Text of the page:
Put Down Your Beach Towel: 10 States Where You Should Think Twice Before Jumping in the Water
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It's that time of year again -- folks are donning swimsuits, grabbing beach chairs, and heading for the water to cool down. It's also the time of year when the Natural Resources Defense Council releases its annual report, " Testing the Waters," detailing the cleanliness of the water we're diving into.
In 2010, NRDC found that the number of beach closings and advisories reached 24,091 -- the second highest in the 21 years the organization has been compiling its report. Mostly the report focuses on tracking bacteria in the water, which accounted for nearly 75 percent of closings and advisories in the last year. The culprit? "Across the country, aging and poorly designed sewage treatment systems and contaminated stormwater are often to blame for beachwater pollution," the report states.
That's bad news for swimmers and those who make a living from the beach crowd. Contaminated waters from sewage overflows and leaks can cause a variety of health problems, from stomach flus and skin rashes to meningitis, hepatitis and respiratory infections. The report states that in L.A. and Orange counties fecal contamination caused between 627,800 and 1,479,200 gastrointestinal illnesses in a year. And it's likely many, many more cases went unreported. Each year around 3.5 million people get sick because of sewage overflows and 10 trillion gallons of untreated stormwater are released into our waterways.
If those numbers are making you a little queasy, that's nothing compared to how business owners may feel. NRDC reports that 85 percent of all the tourism revenue in the country comes from coastal states. In 2007, counties along the coasts contributed $5.6 trillion to our GDP and recorded 47 million jobs.
As Gulf states residents know, beach closings and advisories are more than just health risks -- they can be economically destructive as well. The NRDC report also looked at the impact of our largest oil spill. From the start of the Deepwater Horizon spill until mid-June of this year, there were 9,474 days of notices, advisories and closures at Gulf beaches.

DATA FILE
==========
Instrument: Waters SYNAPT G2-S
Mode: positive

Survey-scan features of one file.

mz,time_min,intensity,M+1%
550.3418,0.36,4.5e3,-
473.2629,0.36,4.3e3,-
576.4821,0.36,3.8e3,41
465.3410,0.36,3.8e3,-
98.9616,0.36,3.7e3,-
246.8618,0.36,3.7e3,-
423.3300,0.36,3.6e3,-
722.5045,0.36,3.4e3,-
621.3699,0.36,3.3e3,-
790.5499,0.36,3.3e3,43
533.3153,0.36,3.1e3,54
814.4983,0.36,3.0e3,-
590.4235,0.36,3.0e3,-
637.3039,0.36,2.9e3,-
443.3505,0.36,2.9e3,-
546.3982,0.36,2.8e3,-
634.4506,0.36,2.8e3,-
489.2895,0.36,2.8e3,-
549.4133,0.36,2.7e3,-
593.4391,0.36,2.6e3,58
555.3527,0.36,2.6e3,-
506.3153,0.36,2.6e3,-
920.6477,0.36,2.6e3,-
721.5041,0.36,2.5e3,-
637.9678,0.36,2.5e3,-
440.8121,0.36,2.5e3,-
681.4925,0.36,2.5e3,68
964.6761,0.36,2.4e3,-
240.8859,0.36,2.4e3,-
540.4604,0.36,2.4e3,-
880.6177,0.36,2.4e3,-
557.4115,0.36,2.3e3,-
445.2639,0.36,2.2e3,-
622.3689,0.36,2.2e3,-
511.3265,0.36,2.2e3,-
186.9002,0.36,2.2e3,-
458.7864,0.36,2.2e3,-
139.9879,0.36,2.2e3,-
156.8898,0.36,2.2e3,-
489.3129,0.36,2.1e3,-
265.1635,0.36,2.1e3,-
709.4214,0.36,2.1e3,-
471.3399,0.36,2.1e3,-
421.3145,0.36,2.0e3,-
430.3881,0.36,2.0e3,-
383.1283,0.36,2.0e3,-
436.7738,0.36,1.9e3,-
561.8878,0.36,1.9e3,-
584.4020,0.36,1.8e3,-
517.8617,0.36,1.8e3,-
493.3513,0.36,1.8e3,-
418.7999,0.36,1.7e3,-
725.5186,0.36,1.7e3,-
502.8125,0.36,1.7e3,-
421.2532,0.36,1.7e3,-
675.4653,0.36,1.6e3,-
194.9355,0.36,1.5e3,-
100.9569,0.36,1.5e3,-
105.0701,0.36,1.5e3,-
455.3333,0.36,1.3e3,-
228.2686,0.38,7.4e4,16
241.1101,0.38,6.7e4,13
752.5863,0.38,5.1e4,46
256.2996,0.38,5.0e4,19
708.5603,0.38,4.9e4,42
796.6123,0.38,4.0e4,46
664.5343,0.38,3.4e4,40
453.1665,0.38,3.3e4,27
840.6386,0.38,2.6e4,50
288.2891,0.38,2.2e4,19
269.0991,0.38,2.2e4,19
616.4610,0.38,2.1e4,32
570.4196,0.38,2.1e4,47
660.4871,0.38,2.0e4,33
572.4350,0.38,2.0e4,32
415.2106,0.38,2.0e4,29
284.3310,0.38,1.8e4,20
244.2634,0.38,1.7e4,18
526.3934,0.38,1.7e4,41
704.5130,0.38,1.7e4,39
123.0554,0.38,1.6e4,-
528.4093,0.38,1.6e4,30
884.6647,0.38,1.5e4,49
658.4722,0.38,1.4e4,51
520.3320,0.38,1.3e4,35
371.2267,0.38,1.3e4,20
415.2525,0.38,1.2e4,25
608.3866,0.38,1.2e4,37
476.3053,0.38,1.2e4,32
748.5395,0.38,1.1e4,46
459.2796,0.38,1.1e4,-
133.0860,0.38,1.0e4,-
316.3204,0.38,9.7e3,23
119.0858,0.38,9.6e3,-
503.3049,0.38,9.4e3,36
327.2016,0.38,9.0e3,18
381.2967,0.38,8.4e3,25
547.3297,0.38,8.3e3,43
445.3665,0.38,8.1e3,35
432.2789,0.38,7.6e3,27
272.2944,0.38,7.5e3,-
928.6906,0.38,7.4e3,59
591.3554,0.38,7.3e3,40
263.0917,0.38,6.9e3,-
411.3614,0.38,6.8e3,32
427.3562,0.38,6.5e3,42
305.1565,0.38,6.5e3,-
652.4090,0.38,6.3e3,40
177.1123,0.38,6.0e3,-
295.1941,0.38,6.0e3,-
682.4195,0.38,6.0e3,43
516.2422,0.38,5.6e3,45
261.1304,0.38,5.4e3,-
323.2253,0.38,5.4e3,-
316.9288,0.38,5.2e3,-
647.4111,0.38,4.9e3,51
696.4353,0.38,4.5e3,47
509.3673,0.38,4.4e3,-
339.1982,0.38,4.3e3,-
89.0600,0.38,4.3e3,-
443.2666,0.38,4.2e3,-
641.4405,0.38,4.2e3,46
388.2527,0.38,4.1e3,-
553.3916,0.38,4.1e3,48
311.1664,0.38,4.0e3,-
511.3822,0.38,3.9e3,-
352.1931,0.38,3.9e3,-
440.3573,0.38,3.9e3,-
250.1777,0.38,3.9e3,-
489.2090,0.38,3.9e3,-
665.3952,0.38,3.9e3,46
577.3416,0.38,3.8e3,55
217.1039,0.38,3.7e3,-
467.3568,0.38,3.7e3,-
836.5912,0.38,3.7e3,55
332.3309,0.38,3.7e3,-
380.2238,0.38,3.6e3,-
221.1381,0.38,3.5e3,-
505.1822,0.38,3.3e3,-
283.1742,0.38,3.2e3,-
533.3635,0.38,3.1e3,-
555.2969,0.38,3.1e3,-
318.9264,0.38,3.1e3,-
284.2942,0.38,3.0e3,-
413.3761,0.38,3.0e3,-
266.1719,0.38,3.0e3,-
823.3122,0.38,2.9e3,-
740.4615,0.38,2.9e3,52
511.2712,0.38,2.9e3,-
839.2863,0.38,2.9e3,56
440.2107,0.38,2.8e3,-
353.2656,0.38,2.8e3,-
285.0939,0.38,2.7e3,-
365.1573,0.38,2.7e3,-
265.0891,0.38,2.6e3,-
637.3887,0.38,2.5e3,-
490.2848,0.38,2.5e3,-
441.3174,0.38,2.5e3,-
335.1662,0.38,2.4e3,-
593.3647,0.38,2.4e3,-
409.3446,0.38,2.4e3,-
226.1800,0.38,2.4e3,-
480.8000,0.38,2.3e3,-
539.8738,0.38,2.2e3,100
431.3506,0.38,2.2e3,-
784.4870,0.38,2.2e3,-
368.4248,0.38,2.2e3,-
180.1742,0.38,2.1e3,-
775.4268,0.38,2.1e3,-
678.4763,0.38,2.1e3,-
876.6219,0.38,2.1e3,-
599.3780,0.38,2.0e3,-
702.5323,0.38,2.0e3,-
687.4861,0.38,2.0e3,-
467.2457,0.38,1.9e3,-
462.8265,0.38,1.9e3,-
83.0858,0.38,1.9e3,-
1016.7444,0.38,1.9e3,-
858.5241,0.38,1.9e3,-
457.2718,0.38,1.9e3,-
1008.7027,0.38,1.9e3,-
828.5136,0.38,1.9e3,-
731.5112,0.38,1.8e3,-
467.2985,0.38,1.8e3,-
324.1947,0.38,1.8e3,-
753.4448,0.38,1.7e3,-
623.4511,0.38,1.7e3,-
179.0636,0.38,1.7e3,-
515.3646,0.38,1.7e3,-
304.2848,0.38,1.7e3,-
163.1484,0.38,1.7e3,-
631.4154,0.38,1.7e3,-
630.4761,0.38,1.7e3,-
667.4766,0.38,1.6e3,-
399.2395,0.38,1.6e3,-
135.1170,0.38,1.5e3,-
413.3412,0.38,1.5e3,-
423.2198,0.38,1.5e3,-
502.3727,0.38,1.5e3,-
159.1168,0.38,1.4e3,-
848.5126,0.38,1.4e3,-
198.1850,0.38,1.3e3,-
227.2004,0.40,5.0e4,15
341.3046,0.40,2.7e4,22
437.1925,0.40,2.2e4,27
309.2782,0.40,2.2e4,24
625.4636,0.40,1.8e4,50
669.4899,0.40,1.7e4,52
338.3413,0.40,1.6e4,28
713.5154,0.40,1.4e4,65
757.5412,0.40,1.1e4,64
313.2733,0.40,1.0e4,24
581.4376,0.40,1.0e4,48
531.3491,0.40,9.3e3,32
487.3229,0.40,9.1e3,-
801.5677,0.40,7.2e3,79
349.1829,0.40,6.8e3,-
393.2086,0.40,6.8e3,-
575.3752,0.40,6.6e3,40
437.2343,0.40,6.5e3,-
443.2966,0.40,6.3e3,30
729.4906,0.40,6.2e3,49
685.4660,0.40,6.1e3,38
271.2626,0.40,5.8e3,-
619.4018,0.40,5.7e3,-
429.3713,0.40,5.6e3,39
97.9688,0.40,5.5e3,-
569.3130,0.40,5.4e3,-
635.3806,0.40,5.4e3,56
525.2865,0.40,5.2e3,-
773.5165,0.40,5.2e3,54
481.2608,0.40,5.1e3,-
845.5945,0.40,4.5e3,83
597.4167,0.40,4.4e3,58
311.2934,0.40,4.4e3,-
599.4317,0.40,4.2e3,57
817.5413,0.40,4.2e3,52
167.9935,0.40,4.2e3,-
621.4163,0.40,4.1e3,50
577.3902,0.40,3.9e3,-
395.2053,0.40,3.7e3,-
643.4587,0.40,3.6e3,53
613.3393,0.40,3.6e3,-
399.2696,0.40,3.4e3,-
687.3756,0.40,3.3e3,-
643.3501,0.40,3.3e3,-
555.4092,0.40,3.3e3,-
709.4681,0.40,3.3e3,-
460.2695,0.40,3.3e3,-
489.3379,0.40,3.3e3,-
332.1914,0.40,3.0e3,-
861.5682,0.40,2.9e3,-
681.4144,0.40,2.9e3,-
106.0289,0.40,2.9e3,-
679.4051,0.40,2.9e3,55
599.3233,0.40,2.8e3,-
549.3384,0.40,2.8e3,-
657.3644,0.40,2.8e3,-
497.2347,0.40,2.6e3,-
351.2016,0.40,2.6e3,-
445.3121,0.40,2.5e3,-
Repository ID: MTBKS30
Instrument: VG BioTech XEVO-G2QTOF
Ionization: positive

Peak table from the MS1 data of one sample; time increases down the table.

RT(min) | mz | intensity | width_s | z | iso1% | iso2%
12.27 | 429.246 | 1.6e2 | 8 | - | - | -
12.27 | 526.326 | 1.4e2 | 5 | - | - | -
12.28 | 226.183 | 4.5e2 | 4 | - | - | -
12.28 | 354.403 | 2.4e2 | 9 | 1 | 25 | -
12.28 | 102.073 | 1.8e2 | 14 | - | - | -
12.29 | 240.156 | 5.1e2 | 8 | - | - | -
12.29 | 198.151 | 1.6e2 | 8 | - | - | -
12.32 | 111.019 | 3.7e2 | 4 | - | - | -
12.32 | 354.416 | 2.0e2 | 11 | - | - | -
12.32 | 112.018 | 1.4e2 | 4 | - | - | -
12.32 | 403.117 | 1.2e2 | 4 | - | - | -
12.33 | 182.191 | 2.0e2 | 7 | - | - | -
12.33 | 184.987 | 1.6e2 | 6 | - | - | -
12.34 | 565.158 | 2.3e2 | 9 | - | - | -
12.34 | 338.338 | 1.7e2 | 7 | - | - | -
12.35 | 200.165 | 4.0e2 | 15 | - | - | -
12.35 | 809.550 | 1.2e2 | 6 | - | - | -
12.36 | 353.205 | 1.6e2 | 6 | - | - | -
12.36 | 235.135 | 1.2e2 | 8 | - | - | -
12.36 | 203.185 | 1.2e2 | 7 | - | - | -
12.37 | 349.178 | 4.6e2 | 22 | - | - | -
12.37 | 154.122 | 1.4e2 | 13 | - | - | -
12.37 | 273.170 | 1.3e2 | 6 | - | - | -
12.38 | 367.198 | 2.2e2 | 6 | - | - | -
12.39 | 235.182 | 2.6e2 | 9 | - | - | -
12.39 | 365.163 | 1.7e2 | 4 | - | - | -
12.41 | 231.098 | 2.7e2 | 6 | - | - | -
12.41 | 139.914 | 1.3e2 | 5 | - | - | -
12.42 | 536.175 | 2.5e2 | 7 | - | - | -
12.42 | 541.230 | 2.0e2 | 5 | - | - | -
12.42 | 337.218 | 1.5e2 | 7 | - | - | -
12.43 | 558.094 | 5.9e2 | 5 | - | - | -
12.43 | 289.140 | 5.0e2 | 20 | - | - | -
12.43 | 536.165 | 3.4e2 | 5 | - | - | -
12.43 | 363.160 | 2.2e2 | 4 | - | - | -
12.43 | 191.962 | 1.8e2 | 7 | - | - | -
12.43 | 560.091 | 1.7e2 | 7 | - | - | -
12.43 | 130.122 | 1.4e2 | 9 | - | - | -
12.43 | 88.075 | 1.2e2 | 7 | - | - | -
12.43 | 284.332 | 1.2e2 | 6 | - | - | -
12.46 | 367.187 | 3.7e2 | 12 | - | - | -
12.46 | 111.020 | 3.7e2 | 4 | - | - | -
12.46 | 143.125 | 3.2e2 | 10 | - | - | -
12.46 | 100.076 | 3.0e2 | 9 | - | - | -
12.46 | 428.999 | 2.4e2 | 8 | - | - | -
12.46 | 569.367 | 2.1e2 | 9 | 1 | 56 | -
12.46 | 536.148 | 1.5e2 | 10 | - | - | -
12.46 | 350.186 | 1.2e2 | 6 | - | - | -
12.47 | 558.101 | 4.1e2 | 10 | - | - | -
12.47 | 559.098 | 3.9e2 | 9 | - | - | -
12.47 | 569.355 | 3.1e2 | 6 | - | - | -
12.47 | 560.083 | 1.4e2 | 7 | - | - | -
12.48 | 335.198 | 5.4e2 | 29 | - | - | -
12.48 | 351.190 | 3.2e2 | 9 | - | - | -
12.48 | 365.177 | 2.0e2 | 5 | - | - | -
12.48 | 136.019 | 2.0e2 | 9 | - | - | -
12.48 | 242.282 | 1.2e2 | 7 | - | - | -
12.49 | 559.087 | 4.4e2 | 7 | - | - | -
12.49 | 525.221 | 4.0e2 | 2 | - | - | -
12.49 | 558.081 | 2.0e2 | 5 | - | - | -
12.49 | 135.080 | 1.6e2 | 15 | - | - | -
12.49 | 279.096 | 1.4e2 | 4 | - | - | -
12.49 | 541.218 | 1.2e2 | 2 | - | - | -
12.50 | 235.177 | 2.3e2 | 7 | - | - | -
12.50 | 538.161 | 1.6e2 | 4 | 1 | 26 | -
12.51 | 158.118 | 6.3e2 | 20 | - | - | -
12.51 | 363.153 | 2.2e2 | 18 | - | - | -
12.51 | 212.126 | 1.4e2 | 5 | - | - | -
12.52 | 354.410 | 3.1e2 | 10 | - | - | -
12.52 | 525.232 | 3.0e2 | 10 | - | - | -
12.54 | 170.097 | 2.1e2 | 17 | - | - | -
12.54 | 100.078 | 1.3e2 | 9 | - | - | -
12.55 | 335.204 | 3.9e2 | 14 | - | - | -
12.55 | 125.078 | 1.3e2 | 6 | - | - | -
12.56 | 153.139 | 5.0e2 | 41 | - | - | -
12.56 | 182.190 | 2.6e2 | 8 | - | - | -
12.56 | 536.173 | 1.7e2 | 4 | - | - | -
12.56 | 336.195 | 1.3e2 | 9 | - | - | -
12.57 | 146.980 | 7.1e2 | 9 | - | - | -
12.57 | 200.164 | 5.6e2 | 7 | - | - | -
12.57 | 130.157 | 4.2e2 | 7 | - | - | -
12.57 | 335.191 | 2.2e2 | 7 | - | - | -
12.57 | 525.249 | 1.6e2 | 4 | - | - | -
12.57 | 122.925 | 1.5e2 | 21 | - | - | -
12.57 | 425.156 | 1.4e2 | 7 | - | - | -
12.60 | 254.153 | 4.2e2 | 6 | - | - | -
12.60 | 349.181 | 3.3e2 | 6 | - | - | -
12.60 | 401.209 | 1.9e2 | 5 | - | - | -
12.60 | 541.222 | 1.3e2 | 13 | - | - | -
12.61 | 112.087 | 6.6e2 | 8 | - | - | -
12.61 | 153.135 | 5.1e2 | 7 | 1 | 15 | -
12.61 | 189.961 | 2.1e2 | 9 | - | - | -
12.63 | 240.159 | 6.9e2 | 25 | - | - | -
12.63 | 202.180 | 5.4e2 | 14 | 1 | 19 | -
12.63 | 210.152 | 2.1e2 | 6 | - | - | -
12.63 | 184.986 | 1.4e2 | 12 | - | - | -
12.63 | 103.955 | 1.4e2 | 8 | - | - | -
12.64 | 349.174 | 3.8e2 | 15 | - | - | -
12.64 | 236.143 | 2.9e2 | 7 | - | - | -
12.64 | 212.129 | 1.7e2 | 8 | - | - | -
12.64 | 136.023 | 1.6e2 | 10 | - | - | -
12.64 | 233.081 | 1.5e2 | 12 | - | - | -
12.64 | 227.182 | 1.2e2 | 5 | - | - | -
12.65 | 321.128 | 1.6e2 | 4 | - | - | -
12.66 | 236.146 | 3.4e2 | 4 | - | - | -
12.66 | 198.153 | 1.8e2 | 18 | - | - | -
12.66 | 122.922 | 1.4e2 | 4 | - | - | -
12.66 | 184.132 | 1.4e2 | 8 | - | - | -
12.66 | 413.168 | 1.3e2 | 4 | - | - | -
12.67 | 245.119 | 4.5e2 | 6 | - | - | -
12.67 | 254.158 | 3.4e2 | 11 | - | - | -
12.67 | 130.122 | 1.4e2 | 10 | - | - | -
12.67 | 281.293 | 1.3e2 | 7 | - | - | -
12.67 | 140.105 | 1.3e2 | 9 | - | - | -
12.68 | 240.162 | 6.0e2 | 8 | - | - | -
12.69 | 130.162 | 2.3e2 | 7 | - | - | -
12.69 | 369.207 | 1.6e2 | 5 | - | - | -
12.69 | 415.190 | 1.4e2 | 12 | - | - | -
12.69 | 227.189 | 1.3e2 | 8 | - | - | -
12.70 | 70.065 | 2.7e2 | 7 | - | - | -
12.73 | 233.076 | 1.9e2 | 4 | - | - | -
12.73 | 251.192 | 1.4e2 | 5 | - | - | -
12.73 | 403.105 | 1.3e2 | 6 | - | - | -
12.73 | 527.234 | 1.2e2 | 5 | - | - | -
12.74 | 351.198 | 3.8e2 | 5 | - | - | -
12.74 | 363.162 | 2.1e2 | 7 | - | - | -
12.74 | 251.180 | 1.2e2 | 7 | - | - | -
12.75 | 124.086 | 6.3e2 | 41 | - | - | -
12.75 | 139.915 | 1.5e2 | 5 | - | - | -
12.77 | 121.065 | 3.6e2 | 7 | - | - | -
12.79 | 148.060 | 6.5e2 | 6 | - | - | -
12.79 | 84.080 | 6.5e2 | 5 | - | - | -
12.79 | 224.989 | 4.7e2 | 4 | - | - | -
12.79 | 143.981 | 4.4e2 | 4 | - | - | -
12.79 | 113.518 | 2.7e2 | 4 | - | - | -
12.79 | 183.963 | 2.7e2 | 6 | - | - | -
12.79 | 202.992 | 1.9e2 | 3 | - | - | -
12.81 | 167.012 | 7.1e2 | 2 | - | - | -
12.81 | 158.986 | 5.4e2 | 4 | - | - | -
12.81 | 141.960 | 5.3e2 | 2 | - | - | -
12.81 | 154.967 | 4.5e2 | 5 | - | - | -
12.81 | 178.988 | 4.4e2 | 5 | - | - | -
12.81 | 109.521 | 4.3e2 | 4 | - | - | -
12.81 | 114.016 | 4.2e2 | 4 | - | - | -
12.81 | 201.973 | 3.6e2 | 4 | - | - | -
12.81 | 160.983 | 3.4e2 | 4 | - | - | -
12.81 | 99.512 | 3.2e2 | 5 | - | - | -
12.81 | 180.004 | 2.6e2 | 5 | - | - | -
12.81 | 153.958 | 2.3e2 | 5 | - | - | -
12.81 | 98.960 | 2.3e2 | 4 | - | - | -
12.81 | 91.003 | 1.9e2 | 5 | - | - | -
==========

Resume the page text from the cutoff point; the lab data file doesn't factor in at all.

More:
Before we look at just why are beaches are so contaminated and what we can do about it, let's check out the 10 states that are the worst offenders.
The bad news starts off down south. Alabama reports having 97 coastal beaches. Of those beaches 8 percent were monitored for water quality more than once a week, 12 percent were monitored once a week, 5 percent every two weeks, and sadly 74 percent were not monitored at all. So the majority of beachgoers in Alabama may not have a very good idea of how clean the water actually is. Water samples that were collected exceeded the national standards 10 percent of the time.
Oh, and the state doesn't actually order beaches to be closed if they do exceed the standards, it just issues an advisory -- so heads-up to swimmers.
The state has a whole lot of beaches -- 500 miles and over 400 beaches on the ocean and San Francisco Bay. California does a decent job of monitoring, with 62 percent of beaches checked once a week and less than 1 percent not monitored at all. Although, ideally it would be great to know daily how clean the water is that you're swimming or surfing in since California exceeds national standards 10 percent of the time.
Unfortunately California is also on the short-list of repeat offender states that NRDC has tracked over the last six years. The state had six beaches on this list where sampling exceeded national standards over 25 percent of the time and over the course of the last several years.